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  1. Genetically modified potato - Wikipedia

    en.wikipedia.org/wiki/Genetically_engineered_potato

    In 2014, a team of British scientists published a paper about three-year field trial showing that another genetically modified version of the Désirée cultivar can resist infection after exposure to late blight, one of the most serious diseases of potatoes. They developed this potato for blight resistance by inserting a gene (Rpi-vnt1.1), into ...

  2. Genetically modified potatoes 'resist late blight' - BBC News

    www.bbc.com/news/science-environment-26189722

    British scientists have developed genetically modified potatoes that are resistant to the vegetable's biggest threat - blight. A three-year trial has shown that these potatoes can thrive despite ...

  3. The True Story of Golden Rice, the Genetically Modified ...

    foreignpolicy.com/2019/10/17/golden-rice...

    Oct 17, 2019 · On Feb. 9, 2001, Greenpeace, which had a long record of opposition to all GMO foods and crops, issued a statement that an adult would have to eat 9 kilograms (about 20 pounds) of cooked Golden ...

    • Ed Regis
  4. People also ask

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  5. The GMO Potato: What Consumers Need to Know | Living Non-GMO ...

    livingnongmo.org/2018/10/31/the-gmo-potato-what...

    Oct 31, 2018 · You may have heard of Dr. Caius Rommens, the scientist who developed the Simplot potatoes.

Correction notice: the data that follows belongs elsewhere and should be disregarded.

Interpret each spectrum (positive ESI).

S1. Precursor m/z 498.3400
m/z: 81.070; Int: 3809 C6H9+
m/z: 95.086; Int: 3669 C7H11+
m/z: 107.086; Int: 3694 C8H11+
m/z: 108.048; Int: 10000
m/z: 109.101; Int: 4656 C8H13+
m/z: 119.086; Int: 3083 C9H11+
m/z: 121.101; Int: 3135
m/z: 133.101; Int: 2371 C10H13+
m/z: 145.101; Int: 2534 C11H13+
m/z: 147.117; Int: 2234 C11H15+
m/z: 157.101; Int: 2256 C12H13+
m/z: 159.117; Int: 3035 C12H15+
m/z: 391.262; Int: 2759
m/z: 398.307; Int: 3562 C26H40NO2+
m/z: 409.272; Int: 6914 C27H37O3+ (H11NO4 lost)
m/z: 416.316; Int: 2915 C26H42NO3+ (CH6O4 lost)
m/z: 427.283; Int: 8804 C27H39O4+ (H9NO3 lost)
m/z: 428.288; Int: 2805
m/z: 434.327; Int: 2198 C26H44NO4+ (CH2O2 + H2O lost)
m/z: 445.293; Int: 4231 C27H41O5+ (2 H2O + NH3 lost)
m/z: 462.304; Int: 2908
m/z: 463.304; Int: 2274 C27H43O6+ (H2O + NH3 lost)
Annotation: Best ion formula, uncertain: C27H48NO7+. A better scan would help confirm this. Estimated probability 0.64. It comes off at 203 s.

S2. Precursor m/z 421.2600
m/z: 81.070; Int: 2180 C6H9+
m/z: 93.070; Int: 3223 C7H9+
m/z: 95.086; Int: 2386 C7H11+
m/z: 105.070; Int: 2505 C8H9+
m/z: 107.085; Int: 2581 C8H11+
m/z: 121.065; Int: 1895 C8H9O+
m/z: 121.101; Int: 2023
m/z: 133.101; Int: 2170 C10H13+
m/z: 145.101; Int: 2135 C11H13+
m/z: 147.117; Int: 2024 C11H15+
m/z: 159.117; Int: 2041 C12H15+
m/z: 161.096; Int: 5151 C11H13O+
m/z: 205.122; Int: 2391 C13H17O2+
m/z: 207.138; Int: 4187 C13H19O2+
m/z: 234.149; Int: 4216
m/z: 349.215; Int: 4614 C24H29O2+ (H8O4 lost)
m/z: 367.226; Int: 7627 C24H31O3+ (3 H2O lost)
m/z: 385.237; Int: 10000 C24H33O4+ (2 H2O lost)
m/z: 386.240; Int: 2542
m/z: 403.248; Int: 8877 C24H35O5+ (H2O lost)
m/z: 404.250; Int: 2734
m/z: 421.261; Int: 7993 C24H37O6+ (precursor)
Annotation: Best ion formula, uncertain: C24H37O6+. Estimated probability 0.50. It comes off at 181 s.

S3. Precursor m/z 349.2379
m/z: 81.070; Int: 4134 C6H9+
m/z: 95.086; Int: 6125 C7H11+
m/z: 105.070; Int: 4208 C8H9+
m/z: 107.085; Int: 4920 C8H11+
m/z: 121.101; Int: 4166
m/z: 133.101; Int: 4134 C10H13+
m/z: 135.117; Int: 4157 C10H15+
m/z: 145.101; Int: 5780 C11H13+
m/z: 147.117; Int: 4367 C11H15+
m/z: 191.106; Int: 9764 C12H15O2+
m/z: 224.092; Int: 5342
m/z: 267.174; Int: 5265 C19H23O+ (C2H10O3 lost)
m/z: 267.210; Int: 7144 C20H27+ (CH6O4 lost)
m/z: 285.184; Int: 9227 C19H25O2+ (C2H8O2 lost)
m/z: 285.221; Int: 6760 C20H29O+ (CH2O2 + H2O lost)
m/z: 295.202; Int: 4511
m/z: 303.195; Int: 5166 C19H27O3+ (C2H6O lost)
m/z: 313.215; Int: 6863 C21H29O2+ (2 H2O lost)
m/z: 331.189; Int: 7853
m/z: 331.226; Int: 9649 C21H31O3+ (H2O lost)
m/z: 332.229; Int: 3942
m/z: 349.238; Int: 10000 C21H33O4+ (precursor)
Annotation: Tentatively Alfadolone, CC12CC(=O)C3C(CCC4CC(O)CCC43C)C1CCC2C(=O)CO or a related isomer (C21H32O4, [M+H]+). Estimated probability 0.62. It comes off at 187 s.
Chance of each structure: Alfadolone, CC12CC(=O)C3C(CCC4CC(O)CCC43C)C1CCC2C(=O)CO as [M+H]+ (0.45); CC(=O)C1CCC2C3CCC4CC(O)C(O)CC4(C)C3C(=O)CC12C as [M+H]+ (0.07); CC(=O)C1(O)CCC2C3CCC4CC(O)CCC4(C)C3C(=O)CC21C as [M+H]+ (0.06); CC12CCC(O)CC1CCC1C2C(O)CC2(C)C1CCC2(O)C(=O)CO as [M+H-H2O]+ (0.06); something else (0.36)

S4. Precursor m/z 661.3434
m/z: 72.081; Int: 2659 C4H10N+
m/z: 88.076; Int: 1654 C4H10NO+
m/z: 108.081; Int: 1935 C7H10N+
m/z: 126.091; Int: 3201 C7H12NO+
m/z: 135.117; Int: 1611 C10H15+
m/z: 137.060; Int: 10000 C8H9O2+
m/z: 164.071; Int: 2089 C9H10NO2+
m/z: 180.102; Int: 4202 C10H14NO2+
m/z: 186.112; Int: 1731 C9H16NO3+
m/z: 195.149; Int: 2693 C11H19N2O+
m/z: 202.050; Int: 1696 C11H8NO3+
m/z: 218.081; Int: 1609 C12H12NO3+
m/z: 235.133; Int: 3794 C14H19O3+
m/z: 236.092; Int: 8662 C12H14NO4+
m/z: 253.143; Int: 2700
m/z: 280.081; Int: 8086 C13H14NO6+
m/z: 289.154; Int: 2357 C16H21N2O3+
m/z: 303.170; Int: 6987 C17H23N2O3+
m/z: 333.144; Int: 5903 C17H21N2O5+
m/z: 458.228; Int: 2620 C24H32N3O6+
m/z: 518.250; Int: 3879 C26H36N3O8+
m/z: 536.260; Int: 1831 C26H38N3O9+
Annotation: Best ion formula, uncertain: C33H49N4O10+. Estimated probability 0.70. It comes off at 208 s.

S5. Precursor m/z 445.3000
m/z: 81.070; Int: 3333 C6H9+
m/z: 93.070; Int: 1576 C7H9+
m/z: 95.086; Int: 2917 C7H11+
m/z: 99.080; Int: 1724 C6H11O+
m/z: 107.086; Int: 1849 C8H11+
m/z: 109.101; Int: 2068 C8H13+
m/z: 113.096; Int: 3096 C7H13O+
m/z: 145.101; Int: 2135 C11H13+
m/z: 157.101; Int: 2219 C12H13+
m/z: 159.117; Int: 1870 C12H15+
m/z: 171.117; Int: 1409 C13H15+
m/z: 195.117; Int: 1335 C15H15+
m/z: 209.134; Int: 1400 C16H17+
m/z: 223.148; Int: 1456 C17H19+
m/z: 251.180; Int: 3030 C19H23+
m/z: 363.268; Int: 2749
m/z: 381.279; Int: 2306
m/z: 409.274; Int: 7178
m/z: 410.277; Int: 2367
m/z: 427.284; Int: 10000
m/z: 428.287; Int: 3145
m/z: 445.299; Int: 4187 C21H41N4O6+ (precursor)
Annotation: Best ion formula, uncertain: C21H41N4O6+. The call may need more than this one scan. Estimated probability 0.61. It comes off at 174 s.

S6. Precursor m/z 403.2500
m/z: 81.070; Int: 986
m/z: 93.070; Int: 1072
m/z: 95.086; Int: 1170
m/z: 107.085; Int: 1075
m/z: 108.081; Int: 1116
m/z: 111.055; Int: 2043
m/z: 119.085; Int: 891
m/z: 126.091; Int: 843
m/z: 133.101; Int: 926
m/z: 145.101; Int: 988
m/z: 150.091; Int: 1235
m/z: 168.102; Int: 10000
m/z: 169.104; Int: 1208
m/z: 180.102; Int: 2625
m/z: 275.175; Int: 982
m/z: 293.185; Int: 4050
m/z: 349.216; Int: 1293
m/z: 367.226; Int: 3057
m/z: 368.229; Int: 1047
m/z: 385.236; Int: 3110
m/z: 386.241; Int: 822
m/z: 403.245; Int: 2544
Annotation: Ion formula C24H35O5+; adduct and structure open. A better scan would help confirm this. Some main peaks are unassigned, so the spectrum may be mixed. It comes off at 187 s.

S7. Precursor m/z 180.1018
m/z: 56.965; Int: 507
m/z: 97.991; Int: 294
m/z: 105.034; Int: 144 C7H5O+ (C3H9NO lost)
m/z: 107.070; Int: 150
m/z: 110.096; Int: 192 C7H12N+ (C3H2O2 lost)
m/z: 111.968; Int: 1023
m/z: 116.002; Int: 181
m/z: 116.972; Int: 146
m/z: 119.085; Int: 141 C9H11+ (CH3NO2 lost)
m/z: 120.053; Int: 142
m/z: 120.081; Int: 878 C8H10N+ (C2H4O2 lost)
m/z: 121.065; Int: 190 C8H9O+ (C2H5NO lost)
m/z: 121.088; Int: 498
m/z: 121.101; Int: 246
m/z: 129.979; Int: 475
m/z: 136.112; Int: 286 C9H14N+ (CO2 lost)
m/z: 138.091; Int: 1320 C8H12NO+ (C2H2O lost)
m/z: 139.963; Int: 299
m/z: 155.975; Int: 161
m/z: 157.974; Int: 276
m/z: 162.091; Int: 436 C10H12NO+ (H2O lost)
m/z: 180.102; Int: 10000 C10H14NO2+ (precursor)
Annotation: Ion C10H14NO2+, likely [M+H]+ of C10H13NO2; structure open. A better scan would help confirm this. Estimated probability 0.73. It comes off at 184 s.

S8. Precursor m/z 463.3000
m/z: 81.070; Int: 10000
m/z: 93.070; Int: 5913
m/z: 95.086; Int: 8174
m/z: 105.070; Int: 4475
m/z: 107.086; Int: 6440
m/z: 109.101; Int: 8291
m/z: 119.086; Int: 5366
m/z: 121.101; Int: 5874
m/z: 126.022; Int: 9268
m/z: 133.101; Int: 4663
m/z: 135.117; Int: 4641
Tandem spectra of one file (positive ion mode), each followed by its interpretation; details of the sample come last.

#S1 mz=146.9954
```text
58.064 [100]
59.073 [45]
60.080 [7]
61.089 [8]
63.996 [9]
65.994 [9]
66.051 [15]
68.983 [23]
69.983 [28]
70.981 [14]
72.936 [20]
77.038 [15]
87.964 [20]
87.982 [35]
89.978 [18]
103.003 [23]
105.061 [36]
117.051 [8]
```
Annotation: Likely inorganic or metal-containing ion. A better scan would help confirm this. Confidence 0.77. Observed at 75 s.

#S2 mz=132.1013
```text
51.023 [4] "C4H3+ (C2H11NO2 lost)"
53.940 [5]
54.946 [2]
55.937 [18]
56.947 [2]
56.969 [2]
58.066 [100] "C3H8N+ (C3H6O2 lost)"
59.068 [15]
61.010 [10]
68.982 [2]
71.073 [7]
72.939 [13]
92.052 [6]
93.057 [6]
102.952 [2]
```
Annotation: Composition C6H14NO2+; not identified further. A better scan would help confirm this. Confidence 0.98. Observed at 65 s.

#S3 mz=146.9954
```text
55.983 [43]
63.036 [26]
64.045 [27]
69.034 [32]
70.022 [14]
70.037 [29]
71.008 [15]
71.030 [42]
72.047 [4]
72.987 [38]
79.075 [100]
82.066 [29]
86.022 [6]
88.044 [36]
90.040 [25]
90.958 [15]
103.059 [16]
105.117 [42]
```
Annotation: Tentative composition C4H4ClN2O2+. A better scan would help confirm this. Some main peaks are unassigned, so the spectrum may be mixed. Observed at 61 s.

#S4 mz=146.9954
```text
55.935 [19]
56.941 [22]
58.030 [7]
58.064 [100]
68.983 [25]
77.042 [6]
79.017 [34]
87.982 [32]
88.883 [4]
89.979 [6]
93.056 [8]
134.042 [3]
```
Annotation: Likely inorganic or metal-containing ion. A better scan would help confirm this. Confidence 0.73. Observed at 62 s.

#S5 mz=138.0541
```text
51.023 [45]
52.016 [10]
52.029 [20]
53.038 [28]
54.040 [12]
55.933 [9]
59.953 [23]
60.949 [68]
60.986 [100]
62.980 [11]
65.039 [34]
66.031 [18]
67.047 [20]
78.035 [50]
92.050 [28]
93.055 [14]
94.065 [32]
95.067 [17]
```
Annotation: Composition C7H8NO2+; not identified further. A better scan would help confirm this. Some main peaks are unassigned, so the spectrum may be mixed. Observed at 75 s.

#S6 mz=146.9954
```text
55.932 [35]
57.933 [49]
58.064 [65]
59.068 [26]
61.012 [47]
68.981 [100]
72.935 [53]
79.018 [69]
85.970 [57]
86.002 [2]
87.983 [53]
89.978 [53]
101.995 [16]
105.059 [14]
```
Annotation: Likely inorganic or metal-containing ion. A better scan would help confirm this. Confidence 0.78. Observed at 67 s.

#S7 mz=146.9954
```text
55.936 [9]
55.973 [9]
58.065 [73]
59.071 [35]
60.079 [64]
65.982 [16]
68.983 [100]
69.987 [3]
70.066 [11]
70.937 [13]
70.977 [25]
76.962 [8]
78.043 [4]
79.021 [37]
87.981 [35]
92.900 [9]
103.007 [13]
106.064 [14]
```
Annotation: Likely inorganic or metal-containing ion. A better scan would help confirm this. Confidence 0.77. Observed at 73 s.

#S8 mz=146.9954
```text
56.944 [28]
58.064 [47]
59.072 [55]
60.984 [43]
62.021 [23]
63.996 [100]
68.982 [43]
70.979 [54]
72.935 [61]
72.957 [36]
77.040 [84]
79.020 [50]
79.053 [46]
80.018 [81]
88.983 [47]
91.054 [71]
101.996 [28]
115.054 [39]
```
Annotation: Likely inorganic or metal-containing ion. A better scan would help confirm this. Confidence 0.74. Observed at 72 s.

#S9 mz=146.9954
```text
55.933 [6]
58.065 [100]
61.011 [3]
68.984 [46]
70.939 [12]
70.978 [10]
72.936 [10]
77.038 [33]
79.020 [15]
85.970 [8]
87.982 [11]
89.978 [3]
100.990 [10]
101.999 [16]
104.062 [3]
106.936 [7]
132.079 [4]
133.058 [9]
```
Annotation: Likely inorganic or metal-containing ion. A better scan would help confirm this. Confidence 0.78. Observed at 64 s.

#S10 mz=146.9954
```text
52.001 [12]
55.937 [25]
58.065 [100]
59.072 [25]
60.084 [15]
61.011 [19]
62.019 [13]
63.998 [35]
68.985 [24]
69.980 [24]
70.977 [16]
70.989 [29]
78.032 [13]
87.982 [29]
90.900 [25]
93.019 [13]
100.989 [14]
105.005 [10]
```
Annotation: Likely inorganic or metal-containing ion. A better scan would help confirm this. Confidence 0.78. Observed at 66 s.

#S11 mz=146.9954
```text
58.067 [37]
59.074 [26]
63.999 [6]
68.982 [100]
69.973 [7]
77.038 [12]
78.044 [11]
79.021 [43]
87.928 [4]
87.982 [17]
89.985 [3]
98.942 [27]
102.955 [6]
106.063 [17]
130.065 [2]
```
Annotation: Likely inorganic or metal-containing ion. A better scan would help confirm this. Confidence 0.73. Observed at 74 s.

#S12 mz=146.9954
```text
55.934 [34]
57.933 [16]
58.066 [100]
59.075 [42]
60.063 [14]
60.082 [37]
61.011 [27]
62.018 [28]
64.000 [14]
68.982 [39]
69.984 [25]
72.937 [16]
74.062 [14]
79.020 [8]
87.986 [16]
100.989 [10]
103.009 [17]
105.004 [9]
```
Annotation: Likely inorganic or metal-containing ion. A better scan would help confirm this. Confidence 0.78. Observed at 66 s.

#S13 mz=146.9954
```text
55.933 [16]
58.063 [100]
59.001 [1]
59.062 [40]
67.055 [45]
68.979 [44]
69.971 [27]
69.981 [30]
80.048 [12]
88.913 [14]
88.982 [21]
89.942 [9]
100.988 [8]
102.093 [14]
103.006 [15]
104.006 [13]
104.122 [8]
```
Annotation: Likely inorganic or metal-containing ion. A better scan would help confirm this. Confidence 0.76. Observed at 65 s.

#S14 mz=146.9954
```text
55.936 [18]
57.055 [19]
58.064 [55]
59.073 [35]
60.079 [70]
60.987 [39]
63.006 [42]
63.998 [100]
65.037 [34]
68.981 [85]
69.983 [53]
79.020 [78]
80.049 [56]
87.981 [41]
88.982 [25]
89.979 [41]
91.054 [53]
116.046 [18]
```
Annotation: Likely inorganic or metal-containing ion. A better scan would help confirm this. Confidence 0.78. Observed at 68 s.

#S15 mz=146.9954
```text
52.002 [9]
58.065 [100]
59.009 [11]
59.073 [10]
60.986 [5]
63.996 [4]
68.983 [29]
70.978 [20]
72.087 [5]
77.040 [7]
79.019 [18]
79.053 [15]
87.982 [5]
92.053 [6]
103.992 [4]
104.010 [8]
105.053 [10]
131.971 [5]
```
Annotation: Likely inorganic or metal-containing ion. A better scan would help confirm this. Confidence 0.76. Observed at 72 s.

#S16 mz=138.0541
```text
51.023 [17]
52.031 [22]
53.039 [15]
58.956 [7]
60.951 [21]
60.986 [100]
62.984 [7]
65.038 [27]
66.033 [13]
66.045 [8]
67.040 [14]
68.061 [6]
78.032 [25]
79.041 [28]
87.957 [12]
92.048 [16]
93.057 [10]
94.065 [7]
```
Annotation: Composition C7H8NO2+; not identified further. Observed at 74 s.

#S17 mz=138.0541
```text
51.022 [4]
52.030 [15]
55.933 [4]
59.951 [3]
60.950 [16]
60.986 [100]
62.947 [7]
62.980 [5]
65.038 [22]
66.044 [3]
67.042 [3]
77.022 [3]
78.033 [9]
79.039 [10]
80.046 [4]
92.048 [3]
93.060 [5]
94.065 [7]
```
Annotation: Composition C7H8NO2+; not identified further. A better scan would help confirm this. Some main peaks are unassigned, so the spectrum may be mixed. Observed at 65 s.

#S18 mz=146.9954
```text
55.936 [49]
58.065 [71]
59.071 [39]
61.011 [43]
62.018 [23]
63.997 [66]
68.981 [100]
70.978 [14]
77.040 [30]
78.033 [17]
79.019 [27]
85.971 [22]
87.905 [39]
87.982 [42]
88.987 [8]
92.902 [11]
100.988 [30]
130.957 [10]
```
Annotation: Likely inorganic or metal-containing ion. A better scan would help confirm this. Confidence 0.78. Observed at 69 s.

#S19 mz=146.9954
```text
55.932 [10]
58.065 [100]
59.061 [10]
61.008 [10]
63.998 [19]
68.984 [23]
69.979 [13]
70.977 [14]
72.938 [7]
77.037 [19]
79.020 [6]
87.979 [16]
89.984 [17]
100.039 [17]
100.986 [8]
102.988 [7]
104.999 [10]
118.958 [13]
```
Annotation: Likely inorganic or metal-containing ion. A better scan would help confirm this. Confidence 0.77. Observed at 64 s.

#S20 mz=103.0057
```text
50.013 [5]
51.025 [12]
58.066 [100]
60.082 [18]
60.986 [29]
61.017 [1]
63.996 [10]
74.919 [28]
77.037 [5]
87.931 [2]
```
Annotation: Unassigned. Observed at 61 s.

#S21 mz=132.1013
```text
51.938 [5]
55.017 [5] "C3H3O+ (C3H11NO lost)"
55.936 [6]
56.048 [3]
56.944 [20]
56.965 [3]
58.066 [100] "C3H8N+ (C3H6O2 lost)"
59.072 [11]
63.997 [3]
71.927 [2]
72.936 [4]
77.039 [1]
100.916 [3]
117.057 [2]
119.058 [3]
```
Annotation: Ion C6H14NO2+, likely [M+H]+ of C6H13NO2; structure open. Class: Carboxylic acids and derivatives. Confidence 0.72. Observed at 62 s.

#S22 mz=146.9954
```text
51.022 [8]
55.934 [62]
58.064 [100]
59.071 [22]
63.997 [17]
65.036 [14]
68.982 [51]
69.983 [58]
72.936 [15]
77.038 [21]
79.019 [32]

6. GMO scientist admits to worrying about the negative side ...

    foodevolution.news/2019-03-07-scientist-worrying...

    Mar 07, 2019 · After spending twenty-six years in the agriculture industry as a genetic engineer, Rommens has developed over 150,000 varieties of GM potatoes. Through the years of experimentation, Rommens admits he never once left the laboratory to observe how the GM potatoes performed in a real agricultural environment.

  7. TOP 10 CONSUMER QUESTIONS ABOUT GMOS ... - Home | GMO Answers

    gmoanswers.com/sites/default/files/GMOanswersTop...

    TOP 10 CONSUMER QUESTIONS ABOUT GMOS,ANSWERED. GMO Answers and the Council for Biotechnology Information conducted a nationwide survey to answer consumers’ most pressing questions about genetically modified organisms (GMOs). We compiled the top 10 questions and reached out to scientists, farmers, economists and other experts to provide answers.

  8. Are GMO Potatoes Safe? A Biogenineer Reveals The Truth

    foodrevolution.org/blog/gmo-potatoes-hidden-dangers

    Oct 17, 2018 · Given the nature of the potato industry, the most common potato varieties, such as Russet Burbank and Ranger Russet, will soon be contaminated with GMO stock. Other GMO Foods Have Hidden Concerns, Too. My book describes the many hidden issues of GMO potatoes, but GMO potatoes are not the exception. They are the rule.

  9. GMO Potatoes; Good or Bad? | The Hacker's Hangout

    potatohack.com/2017/03/15/gmo-potatoes-good-or-bad